U.S. terms for approving an Arab company’s takeover of operations at six major American ports are insufficient to guard against terrorist infiltration, the chairman of the House Homeland Security Committee said.
“I’m aware of the conditions and they relate entirely to how the company carries out its procedures, but it doesn’t go to who they hire, or how they hire people,” Rep. Peter King, R-N.Y., told The Associated Press.
“They’re better than nothing, but to me they don’t address the underlying conditions, which is, how are they going to guard against things like infiltration by al-Qaida or someone else? How are they going to guard against corruption?” King said.
He said he learned about the government’s conditions for approving the sale from meetings with senior Bush administration officials.
Homeland Security Secretary Michael Chertoff defended the security review of Dubai Ports World of the United Arab Emirates, the company given permission to take over the port operations. But Chertoff declined to talk about specifics of government discussions with the company, saying that information is classified.
“We make sure there are assurances in place, in general, sufficient to satisfy us that the deal is appropriate from a national security standpoint,” Chertoff said Sunday on ABC’s “This Week.”
London-based Peninsular and Oriental Steam Navigation Co., was bought last week by DP World, a state-owned business. Peninsular and Oriental runs major commercial operations in New York, New Jersey, Baltimore, New Orleans, Miami and Philadelphia.
Lawmakers from both parties are questioning the sale as a possible risk to national security.
“It’s unbelievably tone deaf politically at this point in our history,” Sen. Lindsay Graham, R-S.C., said on “Fox News Sunday.”
“Most Americans are scratching their heads, wondering why this company from this region now,” Graham said.
Added Sen. Evan Bayh, D-Ind.: “I think we’ve got to look into this company. We’ve got to (assure) … the American people that their national security interests are going to be protected.”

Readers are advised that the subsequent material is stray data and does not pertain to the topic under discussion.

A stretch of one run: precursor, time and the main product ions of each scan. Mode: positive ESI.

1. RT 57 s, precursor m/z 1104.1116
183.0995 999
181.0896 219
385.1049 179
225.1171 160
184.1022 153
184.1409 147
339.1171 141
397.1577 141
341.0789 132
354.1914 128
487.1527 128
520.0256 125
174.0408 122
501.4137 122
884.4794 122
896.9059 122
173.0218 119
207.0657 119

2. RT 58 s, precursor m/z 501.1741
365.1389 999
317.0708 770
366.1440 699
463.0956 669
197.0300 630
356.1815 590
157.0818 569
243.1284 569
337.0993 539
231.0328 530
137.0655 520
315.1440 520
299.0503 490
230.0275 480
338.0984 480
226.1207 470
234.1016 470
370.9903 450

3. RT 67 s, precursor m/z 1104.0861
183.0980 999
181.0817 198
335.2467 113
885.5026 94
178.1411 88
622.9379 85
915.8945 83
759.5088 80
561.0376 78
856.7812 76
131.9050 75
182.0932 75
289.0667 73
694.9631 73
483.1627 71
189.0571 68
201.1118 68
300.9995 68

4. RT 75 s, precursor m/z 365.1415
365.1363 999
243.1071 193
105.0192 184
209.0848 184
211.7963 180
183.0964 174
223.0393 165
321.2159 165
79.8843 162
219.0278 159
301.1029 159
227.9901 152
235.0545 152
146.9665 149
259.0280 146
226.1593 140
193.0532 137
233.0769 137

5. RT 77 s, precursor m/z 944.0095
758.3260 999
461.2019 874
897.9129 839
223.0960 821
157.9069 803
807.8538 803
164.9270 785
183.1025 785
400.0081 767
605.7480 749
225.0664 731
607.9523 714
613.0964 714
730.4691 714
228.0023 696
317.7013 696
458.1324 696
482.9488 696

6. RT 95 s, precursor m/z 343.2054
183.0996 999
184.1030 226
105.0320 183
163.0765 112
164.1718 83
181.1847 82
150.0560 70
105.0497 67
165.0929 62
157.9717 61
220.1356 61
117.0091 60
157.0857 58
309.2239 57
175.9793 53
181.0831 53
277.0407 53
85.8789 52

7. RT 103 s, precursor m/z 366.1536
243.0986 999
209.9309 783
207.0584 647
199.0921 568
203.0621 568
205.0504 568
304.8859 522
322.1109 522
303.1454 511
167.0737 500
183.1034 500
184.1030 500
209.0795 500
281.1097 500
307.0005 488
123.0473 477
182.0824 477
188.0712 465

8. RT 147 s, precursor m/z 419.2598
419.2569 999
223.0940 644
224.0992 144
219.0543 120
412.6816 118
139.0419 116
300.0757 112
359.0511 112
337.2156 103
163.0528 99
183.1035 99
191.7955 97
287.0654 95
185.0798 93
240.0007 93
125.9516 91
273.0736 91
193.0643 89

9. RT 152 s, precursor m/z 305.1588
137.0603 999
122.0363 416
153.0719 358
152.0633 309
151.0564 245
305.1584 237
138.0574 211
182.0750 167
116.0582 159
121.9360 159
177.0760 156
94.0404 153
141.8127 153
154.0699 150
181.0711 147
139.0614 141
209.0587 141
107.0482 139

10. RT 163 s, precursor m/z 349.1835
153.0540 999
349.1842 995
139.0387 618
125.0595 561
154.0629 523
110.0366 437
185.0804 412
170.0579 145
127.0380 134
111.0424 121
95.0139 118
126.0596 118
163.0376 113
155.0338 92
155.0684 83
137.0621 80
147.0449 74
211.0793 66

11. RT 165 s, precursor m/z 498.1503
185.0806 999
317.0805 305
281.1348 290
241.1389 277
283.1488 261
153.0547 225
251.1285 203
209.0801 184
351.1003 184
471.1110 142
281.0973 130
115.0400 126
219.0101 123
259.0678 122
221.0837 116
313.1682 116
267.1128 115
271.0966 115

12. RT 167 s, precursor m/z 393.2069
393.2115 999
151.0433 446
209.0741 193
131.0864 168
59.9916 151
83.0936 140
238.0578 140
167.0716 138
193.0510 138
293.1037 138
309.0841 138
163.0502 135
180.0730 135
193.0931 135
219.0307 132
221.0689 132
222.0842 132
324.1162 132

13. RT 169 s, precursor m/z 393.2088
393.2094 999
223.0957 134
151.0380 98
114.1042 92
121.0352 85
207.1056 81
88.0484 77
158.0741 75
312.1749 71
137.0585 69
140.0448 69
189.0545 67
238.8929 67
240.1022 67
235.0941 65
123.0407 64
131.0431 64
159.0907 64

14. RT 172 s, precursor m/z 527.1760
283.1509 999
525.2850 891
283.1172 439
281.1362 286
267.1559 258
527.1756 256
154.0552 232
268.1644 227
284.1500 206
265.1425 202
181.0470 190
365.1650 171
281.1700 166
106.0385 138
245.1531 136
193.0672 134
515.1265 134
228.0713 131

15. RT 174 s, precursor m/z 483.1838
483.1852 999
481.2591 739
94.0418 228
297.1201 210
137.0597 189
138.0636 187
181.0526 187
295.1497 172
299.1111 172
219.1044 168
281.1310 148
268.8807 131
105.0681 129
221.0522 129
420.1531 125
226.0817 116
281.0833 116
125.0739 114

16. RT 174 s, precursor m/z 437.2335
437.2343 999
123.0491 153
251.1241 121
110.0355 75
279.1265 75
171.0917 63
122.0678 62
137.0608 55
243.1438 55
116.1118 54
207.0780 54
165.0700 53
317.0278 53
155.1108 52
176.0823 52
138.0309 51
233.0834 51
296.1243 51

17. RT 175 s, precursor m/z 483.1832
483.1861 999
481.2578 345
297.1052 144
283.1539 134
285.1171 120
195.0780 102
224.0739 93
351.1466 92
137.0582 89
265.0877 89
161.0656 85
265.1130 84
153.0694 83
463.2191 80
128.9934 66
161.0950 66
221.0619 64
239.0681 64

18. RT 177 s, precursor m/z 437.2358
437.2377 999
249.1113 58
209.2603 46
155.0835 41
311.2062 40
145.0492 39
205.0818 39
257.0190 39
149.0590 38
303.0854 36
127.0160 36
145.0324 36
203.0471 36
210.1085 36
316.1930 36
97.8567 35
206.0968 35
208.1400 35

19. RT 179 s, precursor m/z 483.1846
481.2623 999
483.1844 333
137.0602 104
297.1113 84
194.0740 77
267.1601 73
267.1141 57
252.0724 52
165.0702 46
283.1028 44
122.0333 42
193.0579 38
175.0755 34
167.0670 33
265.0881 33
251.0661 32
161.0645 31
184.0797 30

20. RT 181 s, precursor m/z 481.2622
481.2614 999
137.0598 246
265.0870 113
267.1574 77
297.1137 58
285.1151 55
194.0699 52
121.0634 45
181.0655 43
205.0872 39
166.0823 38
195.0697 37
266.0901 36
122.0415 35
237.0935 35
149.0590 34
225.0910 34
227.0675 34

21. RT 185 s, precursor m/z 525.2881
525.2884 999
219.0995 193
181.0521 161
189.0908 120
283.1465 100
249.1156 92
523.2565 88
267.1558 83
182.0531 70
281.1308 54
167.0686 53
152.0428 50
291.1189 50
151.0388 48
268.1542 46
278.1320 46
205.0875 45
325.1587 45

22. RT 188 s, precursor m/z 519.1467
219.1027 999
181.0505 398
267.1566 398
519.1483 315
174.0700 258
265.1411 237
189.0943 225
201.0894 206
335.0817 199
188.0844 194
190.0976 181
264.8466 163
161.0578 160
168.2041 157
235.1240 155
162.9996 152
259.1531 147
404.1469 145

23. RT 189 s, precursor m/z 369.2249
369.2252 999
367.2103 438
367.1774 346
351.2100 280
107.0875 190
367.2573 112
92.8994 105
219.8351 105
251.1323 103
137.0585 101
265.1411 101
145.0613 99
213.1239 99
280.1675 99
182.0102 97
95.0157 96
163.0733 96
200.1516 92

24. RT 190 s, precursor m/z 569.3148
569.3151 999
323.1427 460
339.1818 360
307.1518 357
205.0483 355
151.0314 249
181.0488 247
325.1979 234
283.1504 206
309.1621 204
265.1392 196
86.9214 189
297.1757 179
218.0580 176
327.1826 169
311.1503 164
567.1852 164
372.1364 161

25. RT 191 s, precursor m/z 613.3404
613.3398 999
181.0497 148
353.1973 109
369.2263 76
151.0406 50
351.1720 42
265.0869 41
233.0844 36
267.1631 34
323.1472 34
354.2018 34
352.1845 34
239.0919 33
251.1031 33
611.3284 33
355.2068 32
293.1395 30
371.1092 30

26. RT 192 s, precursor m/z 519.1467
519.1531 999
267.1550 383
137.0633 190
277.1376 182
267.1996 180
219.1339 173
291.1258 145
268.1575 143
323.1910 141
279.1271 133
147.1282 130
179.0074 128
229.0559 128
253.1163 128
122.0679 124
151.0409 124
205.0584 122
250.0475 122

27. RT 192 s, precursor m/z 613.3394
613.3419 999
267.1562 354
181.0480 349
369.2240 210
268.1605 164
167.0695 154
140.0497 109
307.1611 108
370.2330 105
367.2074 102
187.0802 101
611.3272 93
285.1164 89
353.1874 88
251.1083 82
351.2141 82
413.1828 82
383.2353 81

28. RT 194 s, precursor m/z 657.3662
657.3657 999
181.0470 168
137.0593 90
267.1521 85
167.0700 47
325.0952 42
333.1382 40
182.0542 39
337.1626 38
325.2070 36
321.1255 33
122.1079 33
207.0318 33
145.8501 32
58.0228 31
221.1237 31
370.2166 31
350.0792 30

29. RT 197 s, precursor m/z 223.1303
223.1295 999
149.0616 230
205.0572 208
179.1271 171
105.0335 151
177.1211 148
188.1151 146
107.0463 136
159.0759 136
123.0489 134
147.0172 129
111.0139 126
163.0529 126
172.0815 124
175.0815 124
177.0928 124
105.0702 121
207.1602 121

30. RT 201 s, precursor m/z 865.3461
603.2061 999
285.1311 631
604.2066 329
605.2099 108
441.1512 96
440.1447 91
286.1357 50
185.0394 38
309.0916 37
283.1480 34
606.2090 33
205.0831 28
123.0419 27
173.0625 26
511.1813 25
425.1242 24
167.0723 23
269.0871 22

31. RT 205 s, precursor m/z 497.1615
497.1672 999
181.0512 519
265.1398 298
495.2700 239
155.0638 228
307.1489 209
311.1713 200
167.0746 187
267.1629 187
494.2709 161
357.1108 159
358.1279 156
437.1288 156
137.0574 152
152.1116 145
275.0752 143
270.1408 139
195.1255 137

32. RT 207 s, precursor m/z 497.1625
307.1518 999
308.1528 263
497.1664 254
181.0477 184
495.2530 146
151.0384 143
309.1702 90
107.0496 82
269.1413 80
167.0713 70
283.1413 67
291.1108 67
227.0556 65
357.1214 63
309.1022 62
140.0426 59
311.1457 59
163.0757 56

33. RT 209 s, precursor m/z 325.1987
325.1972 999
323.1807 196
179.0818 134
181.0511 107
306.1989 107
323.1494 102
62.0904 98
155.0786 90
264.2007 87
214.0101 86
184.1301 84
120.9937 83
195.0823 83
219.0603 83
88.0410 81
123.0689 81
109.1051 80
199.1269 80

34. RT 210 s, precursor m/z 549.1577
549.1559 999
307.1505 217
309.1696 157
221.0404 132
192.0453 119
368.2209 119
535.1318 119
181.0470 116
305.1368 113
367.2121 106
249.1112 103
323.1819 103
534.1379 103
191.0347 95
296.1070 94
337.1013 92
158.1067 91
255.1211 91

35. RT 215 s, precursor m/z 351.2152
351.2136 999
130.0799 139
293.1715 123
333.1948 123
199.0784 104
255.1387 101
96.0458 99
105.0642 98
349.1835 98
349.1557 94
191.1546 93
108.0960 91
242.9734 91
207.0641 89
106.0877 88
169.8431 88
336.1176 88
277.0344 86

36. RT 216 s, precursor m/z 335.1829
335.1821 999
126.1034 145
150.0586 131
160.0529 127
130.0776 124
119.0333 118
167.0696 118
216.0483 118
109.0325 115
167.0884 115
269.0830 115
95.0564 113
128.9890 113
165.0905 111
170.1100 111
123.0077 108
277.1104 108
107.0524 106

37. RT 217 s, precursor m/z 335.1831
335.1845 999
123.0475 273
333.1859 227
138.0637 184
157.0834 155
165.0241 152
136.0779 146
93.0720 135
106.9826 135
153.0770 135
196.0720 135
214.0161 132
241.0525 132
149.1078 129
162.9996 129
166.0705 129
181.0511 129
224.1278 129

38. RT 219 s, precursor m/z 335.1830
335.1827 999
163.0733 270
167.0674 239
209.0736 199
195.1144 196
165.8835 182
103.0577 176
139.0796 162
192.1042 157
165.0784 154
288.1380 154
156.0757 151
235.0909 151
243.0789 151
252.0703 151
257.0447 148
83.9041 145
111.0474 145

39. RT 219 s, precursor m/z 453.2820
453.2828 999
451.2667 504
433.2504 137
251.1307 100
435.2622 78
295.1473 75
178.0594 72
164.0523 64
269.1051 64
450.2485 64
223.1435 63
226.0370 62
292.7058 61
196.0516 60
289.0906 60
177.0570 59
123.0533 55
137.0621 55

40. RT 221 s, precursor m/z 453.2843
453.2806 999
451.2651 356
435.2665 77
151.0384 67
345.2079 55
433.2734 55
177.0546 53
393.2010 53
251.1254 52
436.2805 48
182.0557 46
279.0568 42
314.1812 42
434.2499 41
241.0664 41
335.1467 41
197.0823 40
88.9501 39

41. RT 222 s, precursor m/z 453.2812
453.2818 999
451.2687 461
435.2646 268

Secretary of State Condoleezza Rice told Arab journalists in an interview Friday at the State Department that it was “the considered opinion of the U.S. government that this can go forward.” She pledged to work with Congress because “perhaps people will need better explanation and will need to understand some of the process that we have gone through.”
At least one Senate oversight hearing is planned for later this month.
“Congress is welcome to look at this and can get classified briefings,” Chertoff told CNN’s “Late Edition.”
“We have to balance the paramount urgency of security against the fact that we still want to have a robust global trading system,” he added.
Sen. Robert Menendez, who is working on legislation to prohibit companies owned or controlled by foreign governments from running port operations in the U.S., said Chertoff’s comments showed him that the administration “just does not get it.”
In a statement, the New Jersey Democrat said, “No matter what steps the administration claims it has secretly taken, it is an unacceptable risk to turn control of our ports over to a foreign government, particularly one with a troubling history. We cannot depend on promises a foreign government has given the administration in secret to secure our ports.”
Chertoff said Dubai Ports World should not be excluded automatically from such a deal because it is based in the UAE.
Critics have cited the UAE’s history as an operational and financial base for the hijackers who carried out the attacks of Sept. 11, 2001. In addition, they contend the UAE was an important transfer point for shipments of smuggled nuclear components sent to Iran, North Korea and Libya by a Pakistani scientist.
Dubai Ports World has said it intends to “maintain and, where appropriate, enhance current security arrangements.” The UAE’s foreign minister has described his country as an important U.S. ally in fighting terrorism.
“I would hope that our friends in Abu Dhabi would not be offended by the fact that in our democracy, we debate these things,” Rice said in the interview with the Arab journalists.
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